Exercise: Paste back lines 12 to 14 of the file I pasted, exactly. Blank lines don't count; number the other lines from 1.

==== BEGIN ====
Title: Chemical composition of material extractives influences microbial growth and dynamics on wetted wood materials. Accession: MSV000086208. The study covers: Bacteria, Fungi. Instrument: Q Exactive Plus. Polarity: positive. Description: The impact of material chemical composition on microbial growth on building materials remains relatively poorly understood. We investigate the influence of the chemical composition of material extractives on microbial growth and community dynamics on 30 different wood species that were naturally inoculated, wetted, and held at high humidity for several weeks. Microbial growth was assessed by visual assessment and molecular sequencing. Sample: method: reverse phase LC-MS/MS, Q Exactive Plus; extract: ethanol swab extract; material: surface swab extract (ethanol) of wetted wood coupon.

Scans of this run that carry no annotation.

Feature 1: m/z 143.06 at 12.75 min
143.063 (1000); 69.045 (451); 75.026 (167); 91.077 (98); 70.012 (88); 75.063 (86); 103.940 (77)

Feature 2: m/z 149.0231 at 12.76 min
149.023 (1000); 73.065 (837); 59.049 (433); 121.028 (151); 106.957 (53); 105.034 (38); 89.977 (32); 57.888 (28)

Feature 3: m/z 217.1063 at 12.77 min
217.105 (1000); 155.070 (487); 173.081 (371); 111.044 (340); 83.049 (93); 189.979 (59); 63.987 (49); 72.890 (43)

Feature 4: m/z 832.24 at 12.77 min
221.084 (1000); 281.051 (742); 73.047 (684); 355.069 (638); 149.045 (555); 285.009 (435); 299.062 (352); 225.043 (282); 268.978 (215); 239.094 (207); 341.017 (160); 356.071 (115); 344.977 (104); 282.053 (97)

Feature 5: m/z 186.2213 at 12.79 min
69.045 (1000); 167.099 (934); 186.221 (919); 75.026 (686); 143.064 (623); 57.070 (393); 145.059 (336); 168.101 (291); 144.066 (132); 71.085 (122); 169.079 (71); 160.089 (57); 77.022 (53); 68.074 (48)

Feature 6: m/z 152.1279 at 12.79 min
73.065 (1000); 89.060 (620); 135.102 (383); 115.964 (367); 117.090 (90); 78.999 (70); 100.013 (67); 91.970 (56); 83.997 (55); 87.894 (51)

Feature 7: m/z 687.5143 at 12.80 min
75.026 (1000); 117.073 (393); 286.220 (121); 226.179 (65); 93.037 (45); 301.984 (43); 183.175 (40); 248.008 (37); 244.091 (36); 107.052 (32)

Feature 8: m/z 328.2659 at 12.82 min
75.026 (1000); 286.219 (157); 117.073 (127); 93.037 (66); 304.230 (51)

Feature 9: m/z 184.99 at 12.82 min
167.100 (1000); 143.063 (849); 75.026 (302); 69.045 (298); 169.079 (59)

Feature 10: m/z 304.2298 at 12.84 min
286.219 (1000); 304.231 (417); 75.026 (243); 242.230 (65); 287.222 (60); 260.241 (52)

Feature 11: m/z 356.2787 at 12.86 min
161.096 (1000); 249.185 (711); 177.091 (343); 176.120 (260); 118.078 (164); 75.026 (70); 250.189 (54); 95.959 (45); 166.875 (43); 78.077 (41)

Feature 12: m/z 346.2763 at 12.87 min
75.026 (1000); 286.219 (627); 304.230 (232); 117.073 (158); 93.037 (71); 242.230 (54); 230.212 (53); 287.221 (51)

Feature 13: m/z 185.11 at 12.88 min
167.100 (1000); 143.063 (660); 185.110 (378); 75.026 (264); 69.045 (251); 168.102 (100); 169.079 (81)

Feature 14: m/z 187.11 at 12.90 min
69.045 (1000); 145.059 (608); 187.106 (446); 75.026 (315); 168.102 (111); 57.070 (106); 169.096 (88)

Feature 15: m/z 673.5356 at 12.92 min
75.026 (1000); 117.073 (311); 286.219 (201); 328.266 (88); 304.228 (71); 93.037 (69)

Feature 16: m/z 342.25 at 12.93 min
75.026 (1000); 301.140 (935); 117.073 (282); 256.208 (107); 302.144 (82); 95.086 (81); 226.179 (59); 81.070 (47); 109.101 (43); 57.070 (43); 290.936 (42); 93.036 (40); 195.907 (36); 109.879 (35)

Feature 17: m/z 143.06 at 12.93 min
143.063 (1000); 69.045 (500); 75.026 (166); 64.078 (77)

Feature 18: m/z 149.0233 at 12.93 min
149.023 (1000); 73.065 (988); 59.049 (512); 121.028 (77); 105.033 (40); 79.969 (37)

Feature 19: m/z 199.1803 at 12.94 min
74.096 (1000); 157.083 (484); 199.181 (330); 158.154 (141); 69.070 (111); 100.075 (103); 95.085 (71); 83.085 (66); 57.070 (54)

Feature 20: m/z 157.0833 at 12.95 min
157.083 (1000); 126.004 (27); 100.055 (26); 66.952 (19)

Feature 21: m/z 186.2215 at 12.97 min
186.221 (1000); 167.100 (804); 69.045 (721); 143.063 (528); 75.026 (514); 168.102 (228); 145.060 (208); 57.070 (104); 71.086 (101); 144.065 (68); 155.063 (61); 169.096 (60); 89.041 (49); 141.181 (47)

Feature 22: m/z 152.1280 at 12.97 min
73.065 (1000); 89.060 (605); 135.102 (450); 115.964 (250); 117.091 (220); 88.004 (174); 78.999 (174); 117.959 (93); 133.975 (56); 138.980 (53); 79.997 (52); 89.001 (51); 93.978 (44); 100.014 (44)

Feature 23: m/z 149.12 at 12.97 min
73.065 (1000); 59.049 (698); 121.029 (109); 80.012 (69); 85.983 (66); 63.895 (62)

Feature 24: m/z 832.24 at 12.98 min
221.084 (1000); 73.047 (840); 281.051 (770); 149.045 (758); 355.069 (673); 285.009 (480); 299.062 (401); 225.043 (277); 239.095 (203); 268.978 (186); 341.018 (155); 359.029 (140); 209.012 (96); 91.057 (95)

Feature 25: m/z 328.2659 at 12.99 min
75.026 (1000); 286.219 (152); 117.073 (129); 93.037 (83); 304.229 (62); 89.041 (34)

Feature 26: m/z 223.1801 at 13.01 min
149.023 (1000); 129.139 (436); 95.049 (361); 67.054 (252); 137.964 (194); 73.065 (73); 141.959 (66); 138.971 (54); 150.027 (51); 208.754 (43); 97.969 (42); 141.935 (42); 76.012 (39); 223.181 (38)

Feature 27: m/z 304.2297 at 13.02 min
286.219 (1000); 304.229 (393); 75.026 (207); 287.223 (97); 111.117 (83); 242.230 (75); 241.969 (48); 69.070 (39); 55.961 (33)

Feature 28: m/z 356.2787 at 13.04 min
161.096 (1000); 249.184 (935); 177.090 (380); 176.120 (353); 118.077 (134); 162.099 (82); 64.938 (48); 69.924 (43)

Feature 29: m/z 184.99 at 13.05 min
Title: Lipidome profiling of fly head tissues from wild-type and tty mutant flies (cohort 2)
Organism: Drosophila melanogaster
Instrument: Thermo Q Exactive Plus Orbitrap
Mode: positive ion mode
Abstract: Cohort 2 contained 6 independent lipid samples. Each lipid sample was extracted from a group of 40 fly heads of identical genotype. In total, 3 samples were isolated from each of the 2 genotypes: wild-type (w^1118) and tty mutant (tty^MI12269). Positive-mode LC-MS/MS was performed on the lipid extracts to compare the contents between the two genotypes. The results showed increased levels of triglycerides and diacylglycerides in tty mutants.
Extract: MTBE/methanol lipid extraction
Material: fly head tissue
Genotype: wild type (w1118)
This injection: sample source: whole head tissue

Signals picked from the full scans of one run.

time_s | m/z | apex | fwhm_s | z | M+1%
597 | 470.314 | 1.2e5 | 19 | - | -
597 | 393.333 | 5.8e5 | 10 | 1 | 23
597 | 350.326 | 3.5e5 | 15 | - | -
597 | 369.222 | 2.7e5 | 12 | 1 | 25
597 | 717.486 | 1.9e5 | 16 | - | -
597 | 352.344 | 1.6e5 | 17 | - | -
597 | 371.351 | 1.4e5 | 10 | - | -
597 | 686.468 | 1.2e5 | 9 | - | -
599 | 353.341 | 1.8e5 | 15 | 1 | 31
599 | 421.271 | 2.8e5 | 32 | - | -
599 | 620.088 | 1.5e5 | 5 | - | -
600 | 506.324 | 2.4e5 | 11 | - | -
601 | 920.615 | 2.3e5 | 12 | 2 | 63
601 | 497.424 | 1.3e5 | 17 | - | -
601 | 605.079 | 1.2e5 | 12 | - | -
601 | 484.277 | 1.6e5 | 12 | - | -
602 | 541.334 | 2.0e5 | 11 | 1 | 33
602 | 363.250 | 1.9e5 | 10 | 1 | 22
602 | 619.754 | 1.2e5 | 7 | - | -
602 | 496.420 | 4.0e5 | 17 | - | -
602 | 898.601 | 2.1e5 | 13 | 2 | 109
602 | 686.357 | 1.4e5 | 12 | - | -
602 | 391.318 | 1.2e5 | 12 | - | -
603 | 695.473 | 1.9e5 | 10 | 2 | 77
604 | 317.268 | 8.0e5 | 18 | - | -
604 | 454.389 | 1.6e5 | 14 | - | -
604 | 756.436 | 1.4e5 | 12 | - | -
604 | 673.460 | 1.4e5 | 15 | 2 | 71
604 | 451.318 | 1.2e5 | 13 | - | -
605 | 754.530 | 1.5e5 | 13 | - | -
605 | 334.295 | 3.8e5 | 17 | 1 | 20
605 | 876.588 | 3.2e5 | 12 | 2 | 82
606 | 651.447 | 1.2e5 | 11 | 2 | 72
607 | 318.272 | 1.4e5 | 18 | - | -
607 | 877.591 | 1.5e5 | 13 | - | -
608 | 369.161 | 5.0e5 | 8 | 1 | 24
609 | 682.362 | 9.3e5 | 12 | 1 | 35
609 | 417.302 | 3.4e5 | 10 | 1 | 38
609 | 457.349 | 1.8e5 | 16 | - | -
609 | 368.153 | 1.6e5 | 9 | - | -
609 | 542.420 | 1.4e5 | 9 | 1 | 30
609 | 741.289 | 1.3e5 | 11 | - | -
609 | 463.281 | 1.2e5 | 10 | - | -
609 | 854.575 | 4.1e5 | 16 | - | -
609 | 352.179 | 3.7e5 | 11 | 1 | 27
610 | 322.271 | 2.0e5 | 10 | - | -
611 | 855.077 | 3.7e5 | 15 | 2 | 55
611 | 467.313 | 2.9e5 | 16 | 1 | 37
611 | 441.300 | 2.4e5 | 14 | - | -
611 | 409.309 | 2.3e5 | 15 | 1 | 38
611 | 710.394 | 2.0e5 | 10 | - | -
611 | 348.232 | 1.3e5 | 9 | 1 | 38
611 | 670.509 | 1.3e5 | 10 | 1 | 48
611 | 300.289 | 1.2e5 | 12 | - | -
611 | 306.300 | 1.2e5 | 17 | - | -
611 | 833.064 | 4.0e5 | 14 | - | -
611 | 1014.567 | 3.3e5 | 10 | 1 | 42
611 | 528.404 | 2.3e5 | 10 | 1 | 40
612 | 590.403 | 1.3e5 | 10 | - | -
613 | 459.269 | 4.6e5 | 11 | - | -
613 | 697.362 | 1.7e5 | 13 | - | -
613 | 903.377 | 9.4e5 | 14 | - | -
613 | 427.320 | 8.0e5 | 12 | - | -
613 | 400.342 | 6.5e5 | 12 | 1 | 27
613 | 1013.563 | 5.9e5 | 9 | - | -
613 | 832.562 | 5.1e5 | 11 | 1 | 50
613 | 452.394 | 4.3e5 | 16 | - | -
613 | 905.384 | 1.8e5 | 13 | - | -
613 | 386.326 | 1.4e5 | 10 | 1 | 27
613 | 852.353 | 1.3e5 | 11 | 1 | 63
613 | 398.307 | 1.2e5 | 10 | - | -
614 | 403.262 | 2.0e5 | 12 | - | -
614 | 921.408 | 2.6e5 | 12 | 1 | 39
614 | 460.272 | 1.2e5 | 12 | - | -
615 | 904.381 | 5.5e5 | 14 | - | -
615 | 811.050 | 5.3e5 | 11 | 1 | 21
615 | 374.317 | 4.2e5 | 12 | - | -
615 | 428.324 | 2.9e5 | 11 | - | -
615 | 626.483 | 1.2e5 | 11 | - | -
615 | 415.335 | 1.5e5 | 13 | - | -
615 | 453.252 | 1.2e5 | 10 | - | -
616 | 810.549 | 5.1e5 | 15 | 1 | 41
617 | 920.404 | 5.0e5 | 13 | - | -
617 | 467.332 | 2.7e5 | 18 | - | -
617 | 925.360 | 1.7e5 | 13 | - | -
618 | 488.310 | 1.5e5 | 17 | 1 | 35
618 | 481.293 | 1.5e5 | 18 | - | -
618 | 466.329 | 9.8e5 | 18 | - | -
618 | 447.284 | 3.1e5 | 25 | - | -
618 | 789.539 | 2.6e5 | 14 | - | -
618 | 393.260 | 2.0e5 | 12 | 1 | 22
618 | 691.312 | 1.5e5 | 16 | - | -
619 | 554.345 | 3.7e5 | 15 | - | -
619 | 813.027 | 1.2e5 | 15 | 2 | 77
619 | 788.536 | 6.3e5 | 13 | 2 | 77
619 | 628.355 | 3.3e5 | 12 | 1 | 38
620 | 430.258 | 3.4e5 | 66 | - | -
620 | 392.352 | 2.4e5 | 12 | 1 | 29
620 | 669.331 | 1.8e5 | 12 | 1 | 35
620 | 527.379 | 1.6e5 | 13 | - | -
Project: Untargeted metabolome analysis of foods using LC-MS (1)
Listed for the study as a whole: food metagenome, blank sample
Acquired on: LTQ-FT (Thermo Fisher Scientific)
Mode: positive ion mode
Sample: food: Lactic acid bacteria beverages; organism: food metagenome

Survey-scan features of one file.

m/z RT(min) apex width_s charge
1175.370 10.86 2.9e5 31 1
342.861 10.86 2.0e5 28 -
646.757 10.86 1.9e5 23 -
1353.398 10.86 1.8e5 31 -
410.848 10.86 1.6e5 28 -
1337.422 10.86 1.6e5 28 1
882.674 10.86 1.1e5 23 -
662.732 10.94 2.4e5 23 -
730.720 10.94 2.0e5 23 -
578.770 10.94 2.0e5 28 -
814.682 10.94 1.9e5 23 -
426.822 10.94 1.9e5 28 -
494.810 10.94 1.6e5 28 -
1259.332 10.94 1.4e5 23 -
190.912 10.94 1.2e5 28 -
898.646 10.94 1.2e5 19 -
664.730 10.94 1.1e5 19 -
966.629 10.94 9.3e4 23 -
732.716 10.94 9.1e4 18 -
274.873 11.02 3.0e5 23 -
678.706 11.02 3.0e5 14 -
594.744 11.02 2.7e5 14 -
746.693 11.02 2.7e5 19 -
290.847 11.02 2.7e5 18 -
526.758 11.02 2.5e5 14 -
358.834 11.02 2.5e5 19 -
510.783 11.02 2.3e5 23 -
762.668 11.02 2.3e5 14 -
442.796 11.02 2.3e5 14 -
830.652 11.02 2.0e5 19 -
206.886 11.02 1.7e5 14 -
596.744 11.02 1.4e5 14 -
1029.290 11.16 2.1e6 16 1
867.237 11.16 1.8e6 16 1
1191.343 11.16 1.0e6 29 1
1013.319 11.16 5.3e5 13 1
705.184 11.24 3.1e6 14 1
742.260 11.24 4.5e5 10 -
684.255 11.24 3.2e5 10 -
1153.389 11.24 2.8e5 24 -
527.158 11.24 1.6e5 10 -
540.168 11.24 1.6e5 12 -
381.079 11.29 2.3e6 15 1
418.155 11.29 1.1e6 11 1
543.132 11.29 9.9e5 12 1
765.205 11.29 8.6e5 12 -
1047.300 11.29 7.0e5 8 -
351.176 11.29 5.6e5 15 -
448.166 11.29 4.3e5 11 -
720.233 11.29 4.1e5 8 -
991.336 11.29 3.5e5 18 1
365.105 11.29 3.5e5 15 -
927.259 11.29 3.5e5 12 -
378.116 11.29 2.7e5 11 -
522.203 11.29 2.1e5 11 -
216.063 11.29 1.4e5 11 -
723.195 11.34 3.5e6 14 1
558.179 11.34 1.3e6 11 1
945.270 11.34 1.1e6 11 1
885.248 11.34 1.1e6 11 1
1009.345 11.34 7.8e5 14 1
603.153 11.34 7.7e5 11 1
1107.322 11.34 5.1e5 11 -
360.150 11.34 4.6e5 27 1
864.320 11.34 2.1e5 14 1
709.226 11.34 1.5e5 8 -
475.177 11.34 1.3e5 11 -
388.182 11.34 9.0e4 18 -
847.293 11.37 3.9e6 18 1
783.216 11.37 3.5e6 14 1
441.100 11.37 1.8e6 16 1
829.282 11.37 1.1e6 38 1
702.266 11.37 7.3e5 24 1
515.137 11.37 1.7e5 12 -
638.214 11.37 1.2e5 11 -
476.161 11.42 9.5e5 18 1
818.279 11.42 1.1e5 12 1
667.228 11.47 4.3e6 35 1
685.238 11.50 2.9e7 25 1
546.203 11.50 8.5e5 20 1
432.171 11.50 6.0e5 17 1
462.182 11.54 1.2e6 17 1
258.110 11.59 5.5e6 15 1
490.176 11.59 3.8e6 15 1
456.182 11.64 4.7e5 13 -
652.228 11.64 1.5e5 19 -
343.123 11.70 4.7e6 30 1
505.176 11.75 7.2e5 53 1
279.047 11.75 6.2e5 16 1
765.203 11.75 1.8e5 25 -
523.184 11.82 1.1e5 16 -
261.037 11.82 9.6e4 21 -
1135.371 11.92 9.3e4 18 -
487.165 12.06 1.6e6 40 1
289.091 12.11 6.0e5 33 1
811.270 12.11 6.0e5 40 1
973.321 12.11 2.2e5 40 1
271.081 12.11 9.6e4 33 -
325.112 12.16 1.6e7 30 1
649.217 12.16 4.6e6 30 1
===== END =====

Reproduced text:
69.045 (1000); 167.099 (934); 186.221 (919); 75.026 (686); 143.064 (623); 57.070 (393); 145.059 (336); 168.101 (291); 144.066 (132); 71.085 (122); 169.079 (71); 160.089 (57); 77.022 (53); 68.074 (48)

Feature 6: m/z 152.1279 at 12.79 min
73.065 (1000); 89.060 (620); 135.102 (383); 115.964 (367); 117.090 (90); 78.999 (70); 100.013 (67); 91.970 (56); 83.997 (55); 87.894 (51)